Structuring a novel isn’t easy. Some writer’s just let their writing plan connect up, but I’m not experienced enough to do that.
So I’m doing what I love, which is planning things out visually.
I tried this approach last year and never really followed through on it. I left it at half a plan (Akrasia, of course) and decided to create as I went along. This seems to be the way for lots of established authors. Their advice is to “Just start!” and that is absolutely great advice for starting a project or overcoming self doubt.
The distinction here is between:
1) the creative act of writing, which lots of us have and say “I write when I get the urge“
2) the routine of writing a novel, which is not the same as the above.
This is where I fell apart last year. To cut a long story short, I needed structure. Too much overwhelm, too much content, too many ideas and no serious writing structure to help mould the process.
The Year Two Writing Plan
In Year One, I made a pact about silence – silence from telling people about the story and I’m sticking to it this year too. It was honestly one of the most helpful things I did. So many previous projects got caught up in this rush of describing the book idea to anyone who showed a mild interest.
One important aspect of the planning is the inclusion of themes and beats in the structure, before I even start. I know my layout of the general story, but found that during the writing I was shifting backwards and forwards having to crowbar in bits and pieces as they cropped up. So, this is the move to eliminate that.
Themes, archetypes and characters
It’s a lot to balance and I’m breaking up the areas of the book (some already written last year and ready to be rewritten) and fleshing out what the actual word count should be.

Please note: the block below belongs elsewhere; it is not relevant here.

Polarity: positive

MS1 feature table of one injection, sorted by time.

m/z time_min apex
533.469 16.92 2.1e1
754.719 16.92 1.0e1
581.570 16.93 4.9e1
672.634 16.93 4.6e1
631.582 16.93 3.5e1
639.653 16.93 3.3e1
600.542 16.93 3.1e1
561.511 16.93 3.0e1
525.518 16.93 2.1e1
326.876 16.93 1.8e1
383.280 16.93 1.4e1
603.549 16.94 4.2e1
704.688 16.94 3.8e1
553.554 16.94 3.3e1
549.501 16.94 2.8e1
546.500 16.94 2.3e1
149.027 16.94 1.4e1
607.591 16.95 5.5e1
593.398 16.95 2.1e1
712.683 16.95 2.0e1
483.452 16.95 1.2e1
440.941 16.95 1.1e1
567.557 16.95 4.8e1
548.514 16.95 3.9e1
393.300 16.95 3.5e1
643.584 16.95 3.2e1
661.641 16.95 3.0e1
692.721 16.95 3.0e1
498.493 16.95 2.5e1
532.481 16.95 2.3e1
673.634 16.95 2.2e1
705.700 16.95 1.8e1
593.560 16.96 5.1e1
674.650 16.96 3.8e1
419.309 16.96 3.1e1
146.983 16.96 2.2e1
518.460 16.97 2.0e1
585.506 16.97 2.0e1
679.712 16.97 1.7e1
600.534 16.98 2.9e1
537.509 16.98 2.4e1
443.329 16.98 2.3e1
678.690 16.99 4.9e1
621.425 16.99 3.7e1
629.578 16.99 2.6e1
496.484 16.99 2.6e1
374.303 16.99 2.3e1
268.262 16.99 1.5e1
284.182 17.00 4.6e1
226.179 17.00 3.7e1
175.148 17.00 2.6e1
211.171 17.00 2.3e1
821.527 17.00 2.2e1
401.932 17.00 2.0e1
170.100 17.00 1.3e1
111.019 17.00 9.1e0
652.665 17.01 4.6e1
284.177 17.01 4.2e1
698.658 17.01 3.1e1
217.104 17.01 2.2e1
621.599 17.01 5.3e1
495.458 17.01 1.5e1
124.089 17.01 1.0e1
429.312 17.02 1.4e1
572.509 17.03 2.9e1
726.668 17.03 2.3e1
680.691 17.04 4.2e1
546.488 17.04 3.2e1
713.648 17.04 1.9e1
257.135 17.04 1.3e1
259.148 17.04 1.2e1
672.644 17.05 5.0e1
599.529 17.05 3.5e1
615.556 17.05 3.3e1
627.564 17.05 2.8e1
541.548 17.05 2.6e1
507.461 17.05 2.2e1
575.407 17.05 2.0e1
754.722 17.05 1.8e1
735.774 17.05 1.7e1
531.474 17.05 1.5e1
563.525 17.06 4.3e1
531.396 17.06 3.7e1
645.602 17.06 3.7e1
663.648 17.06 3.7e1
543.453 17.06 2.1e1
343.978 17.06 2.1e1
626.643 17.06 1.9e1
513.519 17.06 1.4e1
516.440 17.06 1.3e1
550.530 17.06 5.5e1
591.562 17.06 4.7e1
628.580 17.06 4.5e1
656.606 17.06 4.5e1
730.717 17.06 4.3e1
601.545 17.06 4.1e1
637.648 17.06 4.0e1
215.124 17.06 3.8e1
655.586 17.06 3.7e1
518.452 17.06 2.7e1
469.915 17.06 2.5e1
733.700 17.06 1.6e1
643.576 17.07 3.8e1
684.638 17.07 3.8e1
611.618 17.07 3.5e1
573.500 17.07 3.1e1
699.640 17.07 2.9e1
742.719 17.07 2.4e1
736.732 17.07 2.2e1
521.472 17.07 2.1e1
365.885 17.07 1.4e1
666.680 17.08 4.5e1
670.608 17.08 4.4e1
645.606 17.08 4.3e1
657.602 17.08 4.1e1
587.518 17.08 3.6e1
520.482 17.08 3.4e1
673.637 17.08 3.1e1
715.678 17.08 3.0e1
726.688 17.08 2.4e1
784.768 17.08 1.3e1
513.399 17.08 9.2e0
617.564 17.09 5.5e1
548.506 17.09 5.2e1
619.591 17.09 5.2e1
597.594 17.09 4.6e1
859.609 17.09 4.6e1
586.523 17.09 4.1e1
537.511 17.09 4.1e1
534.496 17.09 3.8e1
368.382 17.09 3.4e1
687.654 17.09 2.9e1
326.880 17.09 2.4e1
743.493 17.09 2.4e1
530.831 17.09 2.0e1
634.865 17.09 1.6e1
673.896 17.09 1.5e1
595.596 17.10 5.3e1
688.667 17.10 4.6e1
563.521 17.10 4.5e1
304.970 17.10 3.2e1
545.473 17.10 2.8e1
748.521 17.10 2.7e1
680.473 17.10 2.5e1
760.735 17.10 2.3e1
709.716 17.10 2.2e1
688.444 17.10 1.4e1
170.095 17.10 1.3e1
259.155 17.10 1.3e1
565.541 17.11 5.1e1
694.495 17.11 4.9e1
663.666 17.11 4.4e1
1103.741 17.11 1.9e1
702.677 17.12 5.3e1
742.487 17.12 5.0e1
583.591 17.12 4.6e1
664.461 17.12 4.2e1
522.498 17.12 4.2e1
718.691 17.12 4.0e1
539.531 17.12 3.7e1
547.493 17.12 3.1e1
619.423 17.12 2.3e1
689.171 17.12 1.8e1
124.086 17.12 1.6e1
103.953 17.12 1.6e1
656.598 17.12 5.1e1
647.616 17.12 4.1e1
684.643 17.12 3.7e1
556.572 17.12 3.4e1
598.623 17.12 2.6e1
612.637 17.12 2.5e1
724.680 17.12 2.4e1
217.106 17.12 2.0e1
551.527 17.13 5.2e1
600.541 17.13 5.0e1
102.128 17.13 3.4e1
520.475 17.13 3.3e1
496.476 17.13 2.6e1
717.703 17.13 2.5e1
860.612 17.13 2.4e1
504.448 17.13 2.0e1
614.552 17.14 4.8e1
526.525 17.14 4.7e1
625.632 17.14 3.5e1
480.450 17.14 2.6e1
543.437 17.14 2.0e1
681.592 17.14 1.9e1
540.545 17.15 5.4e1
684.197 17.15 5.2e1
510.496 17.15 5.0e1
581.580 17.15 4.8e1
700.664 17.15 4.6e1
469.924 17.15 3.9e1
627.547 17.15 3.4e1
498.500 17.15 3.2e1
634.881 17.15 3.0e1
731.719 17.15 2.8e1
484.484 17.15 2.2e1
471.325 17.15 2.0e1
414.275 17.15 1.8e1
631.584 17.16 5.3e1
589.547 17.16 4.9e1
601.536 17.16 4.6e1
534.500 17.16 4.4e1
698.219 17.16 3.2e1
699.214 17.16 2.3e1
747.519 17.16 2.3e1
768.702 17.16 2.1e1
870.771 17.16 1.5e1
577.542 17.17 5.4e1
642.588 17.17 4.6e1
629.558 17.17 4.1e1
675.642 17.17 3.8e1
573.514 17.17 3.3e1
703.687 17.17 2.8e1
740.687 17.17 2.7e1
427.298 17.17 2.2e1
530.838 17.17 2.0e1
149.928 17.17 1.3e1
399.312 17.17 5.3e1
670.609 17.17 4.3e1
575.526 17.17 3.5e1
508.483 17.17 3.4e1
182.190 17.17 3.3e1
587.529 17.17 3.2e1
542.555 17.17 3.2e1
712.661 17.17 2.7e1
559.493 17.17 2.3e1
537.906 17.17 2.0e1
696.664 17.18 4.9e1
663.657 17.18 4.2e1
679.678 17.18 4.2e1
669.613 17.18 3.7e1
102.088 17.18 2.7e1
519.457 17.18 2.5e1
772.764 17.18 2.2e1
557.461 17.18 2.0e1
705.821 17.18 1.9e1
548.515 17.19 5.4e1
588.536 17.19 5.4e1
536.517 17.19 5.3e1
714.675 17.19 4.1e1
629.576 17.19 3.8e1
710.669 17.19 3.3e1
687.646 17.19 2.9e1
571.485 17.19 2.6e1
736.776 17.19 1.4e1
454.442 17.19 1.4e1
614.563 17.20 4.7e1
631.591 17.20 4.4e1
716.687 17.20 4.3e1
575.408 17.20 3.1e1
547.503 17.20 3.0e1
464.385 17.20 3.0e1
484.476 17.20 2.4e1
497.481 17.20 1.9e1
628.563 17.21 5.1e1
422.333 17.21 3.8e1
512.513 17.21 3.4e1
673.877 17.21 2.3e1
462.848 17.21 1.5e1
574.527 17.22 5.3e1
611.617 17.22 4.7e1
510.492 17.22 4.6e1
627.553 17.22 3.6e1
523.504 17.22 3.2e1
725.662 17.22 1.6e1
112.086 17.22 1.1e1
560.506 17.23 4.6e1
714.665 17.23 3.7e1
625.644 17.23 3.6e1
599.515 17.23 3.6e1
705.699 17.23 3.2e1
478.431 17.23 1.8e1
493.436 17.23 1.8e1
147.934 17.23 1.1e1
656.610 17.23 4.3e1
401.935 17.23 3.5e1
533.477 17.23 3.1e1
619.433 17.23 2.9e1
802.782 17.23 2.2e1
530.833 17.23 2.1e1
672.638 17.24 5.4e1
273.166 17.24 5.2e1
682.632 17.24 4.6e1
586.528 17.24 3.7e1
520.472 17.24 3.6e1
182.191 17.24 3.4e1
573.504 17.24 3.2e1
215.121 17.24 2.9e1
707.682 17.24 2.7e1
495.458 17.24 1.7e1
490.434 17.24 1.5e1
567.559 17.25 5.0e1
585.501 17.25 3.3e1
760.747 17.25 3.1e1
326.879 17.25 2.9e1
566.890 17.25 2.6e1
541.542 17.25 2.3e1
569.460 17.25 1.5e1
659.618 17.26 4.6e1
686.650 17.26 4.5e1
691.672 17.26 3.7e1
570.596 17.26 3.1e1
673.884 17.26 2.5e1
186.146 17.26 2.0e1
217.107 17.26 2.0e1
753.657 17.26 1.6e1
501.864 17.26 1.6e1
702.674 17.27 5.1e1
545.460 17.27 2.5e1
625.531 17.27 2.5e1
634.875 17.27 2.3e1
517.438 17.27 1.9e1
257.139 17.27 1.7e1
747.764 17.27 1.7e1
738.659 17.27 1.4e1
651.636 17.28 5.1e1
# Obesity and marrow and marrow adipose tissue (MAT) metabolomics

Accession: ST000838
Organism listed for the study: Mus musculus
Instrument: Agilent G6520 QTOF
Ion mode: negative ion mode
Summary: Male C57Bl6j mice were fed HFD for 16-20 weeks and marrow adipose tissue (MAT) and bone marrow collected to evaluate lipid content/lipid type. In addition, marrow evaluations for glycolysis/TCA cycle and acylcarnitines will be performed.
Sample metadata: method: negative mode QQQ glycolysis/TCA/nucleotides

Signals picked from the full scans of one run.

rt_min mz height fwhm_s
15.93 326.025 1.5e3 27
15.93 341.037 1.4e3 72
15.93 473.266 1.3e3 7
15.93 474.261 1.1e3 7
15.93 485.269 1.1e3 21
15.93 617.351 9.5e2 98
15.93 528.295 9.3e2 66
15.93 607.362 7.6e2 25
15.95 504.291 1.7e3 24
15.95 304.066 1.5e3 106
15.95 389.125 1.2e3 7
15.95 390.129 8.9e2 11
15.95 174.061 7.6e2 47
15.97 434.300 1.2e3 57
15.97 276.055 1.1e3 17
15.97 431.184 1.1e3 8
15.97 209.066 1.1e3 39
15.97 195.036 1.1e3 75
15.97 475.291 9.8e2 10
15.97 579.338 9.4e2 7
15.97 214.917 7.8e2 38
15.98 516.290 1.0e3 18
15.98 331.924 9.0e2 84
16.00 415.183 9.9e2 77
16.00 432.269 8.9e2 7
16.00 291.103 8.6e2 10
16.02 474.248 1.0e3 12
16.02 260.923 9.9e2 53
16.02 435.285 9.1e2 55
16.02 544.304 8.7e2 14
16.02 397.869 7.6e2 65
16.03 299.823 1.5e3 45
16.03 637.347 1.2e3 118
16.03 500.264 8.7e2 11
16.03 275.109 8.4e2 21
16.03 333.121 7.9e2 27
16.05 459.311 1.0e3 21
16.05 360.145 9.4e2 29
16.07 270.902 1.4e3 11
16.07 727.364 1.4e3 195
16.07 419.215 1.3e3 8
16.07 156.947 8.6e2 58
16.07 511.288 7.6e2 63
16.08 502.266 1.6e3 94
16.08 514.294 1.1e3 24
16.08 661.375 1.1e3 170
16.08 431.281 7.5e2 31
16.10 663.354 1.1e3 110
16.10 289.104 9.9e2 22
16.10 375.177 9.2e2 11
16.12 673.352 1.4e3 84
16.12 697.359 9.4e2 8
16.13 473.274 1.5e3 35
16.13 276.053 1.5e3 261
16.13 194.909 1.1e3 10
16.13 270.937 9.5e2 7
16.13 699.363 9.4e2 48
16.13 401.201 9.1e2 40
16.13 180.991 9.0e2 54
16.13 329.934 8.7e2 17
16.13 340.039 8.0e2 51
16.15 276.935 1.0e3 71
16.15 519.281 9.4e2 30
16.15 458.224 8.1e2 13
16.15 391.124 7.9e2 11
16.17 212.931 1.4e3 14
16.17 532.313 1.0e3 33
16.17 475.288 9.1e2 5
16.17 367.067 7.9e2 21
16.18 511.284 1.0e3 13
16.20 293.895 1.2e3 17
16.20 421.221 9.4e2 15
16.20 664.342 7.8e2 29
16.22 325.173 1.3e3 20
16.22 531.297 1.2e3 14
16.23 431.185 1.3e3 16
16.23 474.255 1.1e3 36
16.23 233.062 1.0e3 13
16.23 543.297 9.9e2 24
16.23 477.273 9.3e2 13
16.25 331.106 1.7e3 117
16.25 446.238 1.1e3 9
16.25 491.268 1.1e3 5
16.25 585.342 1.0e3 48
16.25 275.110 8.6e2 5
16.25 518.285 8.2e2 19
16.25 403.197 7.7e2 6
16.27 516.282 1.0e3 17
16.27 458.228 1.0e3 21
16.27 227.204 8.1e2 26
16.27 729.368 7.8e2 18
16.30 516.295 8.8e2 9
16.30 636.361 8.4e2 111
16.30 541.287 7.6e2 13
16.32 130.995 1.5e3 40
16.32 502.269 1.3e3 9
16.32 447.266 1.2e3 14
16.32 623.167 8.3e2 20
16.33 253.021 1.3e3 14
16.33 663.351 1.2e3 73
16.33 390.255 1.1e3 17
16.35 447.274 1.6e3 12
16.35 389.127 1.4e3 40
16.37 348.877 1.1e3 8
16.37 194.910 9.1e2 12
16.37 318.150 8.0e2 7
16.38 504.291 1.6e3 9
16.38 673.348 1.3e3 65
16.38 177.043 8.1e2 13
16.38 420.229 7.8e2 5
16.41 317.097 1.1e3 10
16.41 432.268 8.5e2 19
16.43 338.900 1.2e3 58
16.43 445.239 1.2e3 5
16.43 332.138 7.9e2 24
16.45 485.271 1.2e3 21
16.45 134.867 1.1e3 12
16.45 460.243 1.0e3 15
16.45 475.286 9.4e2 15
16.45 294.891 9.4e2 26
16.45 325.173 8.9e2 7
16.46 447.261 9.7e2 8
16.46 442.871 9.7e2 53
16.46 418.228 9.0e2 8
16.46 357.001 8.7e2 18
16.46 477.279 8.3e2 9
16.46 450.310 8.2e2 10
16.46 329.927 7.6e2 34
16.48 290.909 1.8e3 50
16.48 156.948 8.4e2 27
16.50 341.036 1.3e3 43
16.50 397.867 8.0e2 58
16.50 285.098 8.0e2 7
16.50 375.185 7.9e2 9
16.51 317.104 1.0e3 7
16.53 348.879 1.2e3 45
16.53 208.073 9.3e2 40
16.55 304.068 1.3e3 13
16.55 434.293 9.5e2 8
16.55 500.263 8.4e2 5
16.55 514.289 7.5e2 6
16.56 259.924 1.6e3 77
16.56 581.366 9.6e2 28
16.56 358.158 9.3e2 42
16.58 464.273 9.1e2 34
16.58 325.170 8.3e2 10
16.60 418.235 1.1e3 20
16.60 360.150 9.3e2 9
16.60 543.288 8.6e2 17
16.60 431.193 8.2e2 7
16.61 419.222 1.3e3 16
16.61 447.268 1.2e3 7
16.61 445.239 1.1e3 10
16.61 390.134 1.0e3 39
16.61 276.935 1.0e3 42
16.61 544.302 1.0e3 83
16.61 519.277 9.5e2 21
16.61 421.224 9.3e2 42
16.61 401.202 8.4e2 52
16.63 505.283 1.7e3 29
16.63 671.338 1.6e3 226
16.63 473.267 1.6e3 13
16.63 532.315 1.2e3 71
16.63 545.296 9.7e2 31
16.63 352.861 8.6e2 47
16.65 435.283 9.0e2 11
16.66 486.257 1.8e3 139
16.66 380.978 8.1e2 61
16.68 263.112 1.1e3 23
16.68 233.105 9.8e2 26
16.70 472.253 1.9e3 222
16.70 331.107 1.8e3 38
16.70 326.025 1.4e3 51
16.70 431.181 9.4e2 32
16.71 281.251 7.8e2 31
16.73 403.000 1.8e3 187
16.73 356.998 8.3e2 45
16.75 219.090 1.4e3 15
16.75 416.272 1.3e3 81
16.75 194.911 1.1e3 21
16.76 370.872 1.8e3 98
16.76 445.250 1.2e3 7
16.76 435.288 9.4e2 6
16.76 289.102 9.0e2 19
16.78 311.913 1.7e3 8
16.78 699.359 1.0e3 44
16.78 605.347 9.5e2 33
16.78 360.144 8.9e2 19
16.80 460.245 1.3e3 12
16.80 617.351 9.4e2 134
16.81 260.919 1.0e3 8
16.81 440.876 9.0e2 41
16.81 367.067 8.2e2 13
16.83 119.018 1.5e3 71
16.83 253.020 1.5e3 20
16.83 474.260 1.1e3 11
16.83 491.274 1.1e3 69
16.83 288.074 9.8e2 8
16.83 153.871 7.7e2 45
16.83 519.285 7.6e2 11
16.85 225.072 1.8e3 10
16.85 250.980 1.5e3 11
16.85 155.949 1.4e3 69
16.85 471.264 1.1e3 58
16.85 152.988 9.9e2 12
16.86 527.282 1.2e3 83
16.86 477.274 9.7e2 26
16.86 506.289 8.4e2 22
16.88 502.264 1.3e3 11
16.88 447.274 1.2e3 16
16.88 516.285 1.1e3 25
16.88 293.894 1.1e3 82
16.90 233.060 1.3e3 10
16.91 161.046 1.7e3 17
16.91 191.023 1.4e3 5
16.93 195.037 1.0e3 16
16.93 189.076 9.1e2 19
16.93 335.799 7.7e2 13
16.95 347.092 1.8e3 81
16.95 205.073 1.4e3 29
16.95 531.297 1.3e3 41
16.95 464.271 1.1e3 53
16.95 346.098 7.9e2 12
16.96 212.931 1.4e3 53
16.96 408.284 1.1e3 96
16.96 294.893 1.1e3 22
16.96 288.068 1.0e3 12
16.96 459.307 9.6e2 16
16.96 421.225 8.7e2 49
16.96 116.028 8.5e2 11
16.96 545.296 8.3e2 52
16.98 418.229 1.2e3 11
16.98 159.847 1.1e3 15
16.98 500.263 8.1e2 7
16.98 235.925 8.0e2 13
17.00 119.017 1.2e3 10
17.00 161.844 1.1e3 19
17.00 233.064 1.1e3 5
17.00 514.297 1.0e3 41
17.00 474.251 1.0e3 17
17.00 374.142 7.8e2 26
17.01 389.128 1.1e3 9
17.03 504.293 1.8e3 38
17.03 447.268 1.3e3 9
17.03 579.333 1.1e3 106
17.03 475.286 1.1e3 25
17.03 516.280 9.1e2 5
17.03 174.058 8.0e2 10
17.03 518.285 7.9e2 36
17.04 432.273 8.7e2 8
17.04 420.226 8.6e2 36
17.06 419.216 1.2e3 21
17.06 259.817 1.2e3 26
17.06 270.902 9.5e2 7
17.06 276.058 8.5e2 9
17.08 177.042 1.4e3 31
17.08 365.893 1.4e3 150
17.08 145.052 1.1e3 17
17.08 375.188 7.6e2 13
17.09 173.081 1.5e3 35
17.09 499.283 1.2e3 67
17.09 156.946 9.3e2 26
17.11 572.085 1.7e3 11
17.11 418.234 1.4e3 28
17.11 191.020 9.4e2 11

- Themes are getting added in more as a reinforcement as I write – they are one of the more organic elements of the writing, but sometimes I felt way off course.
- Archetypes I’m talking about are the kind of overarching structures that we see in Seven Basic Plots – we can’t escape these story types and I’ve spent some time trying to ignore using them. They are naturally occurring, but I’m keen to give myself as much backbone information as I can. If the book comes out as rehearsed then that is how it is this draft, but the most important thing is that I work through and finish it. I need all the help I can get.
- Characters are my weakness. A lot of the planning this month will be directed towards fleshing the people in the narrative out so that their actions seem real and not just created on the fly for the scene. I know I’m critical of myself here, but I think it’s well founded.
So the next step this week is set all of this out, visually – post it notes / highlighters / coloured paper… hell maybe even some string, and see what I come out with. The ultimate aim is to have a summarised version of the novel, with a concrete set of scenes and character actions, leading from start to finish. With ten rough phases or areas to work on.
Then I’ll be working on these individual narrative sets (let’s say 10,000 words each… so there are 10 of them) as mini deadlines in order to help maintain momentum, energy and the desire to finish.
TL/DR (too long/didn’t read)
- Writing when you feel like it is not going to work.
- Don’t tell anyone about what you’re writing till you finish a draft.
- Planning the entire book is a good way to get an overview.
Thanks for reading!
ps – I’ve launched a mailing list to keep people up to date with progress, but also to send out short stories and other bits and bobs that would never hit the blog itself. So, if you’d like to keep pace with the One Book One Year project, plus extra insights, then please sign up below.*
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